Experts: 8 ways to financially prepare for college

This is an archived article and the information in the article may be outdated. Please look at the time stamp on the story to see when it was last updated.

OKLAHOMA CITY - College is a common path for American students, but not many families can afford the skyrocketing cost of higher education.

According to the College Board report, tuition for public four-year colleges has increased an average of 3.5 percent each year over the past decade.

However, the Oklahoma Society of Certified Public Accountants says there are a few ways that you can lessen the burden.

  • Research and compare colleges - Four year colleges are less expensive for in-state students, so you may consider staying close to home. Also, community colleges are usually cheaper and provide transferable college credit for the first two years of school.
  • Use Section 529 plans - Section 529 plans allow tax-free earnings on the investments at federal and state levels, as long as the investment is used for qualified college educational expenses. Many states, including Oklahoma, allow a tax deduction for its own state income tax on amounts contributed.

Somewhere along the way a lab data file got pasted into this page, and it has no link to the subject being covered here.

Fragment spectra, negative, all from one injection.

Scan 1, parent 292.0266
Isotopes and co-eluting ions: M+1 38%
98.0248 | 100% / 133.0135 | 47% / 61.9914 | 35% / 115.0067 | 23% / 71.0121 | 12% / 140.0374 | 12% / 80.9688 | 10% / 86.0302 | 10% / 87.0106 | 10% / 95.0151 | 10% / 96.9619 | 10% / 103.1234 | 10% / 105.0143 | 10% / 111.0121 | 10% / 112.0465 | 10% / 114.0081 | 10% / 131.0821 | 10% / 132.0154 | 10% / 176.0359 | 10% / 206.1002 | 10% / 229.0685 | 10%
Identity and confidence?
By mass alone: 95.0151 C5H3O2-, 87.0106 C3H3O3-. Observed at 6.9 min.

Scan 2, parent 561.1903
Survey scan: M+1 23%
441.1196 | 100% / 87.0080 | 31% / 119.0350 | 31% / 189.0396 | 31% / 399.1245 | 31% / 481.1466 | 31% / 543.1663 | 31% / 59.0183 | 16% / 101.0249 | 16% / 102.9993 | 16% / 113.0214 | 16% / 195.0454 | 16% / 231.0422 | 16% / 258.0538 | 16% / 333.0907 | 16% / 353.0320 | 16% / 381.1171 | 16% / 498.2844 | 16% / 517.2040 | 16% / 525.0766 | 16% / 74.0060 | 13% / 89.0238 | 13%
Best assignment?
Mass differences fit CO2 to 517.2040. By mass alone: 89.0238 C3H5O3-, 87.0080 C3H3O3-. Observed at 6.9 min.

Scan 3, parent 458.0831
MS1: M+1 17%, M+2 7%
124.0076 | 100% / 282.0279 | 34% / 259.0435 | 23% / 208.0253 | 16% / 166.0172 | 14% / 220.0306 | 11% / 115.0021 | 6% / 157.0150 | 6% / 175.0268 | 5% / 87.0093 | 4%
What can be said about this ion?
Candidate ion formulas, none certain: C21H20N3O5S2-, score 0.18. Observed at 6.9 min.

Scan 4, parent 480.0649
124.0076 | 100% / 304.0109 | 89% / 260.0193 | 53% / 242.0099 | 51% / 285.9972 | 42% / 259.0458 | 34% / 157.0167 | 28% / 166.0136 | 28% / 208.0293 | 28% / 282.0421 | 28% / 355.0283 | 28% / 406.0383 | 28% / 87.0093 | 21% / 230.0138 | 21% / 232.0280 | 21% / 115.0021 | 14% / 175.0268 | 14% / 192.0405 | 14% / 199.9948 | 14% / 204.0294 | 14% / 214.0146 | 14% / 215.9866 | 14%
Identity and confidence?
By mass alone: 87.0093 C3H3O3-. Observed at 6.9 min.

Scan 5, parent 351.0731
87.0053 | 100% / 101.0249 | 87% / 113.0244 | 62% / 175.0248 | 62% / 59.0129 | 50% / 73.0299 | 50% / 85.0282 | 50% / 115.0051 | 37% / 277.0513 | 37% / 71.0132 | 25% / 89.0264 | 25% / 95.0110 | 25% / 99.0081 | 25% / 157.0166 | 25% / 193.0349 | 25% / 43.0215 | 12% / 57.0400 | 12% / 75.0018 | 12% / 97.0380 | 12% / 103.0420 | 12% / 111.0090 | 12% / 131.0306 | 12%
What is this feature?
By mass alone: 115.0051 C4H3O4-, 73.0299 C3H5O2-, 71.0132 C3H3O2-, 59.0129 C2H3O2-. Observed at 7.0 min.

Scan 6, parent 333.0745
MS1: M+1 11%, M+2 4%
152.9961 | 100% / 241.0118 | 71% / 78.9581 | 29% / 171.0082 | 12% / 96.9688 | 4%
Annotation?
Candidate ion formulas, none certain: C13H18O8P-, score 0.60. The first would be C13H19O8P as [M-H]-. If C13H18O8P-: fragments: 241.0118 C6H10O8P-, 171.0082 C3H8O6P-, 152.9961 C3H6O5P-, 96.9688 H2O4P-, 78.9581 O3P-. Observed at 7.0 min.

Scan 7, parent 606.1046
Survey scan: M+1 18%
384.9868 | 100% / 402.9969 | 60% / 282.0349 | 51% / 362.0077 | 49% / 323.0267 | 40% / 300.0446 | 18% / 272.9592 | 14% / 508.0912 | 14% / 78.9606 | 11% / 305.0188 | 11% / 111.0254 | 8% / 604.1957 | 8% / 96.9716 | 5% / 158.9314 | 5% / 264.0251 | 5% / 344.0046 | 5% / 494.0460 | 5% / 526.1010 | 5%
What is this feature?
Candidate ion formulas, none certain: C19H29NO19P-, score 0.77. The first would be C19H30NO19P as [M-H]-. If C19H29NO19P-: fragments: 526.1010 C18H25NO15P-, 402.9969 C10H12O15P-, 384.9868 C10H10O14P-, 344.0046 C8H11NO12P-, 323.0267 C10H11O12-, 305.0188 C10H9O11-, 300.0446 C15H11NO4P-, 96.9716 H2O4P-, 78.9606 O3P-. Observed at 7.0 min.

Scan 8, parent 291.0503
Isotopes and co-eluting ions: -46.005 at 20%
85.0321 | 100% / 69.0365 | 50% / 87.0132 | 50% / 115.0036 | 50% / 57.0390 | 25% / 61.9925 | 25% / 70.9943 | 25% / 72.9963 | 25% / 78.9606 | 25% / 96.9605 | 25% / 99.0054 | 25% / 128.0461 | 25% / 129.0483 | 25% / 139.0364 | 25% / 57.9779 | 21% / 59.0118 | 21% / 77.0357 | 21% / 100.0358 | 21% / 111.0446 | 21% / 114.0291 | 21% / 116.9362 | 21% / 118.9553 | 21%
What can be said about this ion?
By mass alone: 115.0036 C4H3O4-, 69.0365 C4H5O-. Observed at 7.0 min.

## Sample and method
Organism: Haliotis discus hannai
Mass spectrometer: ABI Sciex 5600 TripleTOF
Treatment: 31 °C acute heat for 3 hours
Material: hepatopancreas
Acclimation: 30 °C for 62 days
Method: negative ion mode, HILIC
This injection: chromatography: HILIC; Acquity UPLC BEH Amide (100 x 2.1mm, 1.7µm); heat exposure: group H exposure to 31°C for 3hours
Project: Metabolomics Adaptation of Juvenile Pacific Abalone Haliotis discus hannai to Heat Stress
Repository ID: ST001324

• Set up a Coverdell Savings Account - This account can be established for a beneficiary by people below certain income limits. The money invested can be tax free as long as it is used for qualified educational expenses.
  • Apply for federal financial aid - The federal government provides need-based financial aid, like grants, loans and work study programs for middle to low-income parents. A Pell Grant does not need to be repaid and is given to those who meet major need-based requirements. A Free Application for Federal Student Aid can be completed to determine eligibility for federal financial aid.
  • Apply for scholarships - Scholarships are tax free and do not need to be repaid as long as the student meets the scholarship requirements.
  • Check tax credits and deductions - For those who have not received sufficient financial aid, tax credits and deductions are available.
  • Involve the student - Students can save money earned from summer jobs and they can stay home and commute to a local college so they don't have room and board costs. They can also work part-time to meet financial obligations.
  • Weigh your costs against benefits - College can be a great place to find meaning in life and meet different people, but technology classes and the military are other options after high school.

See a mistake? Report a typo here.

Notice: you are using an outdated browser. Microsoft does not recommend using IE as your default browser. Some features on this website, like video and images, might not work properly. For the best experience, please upgrade your browser.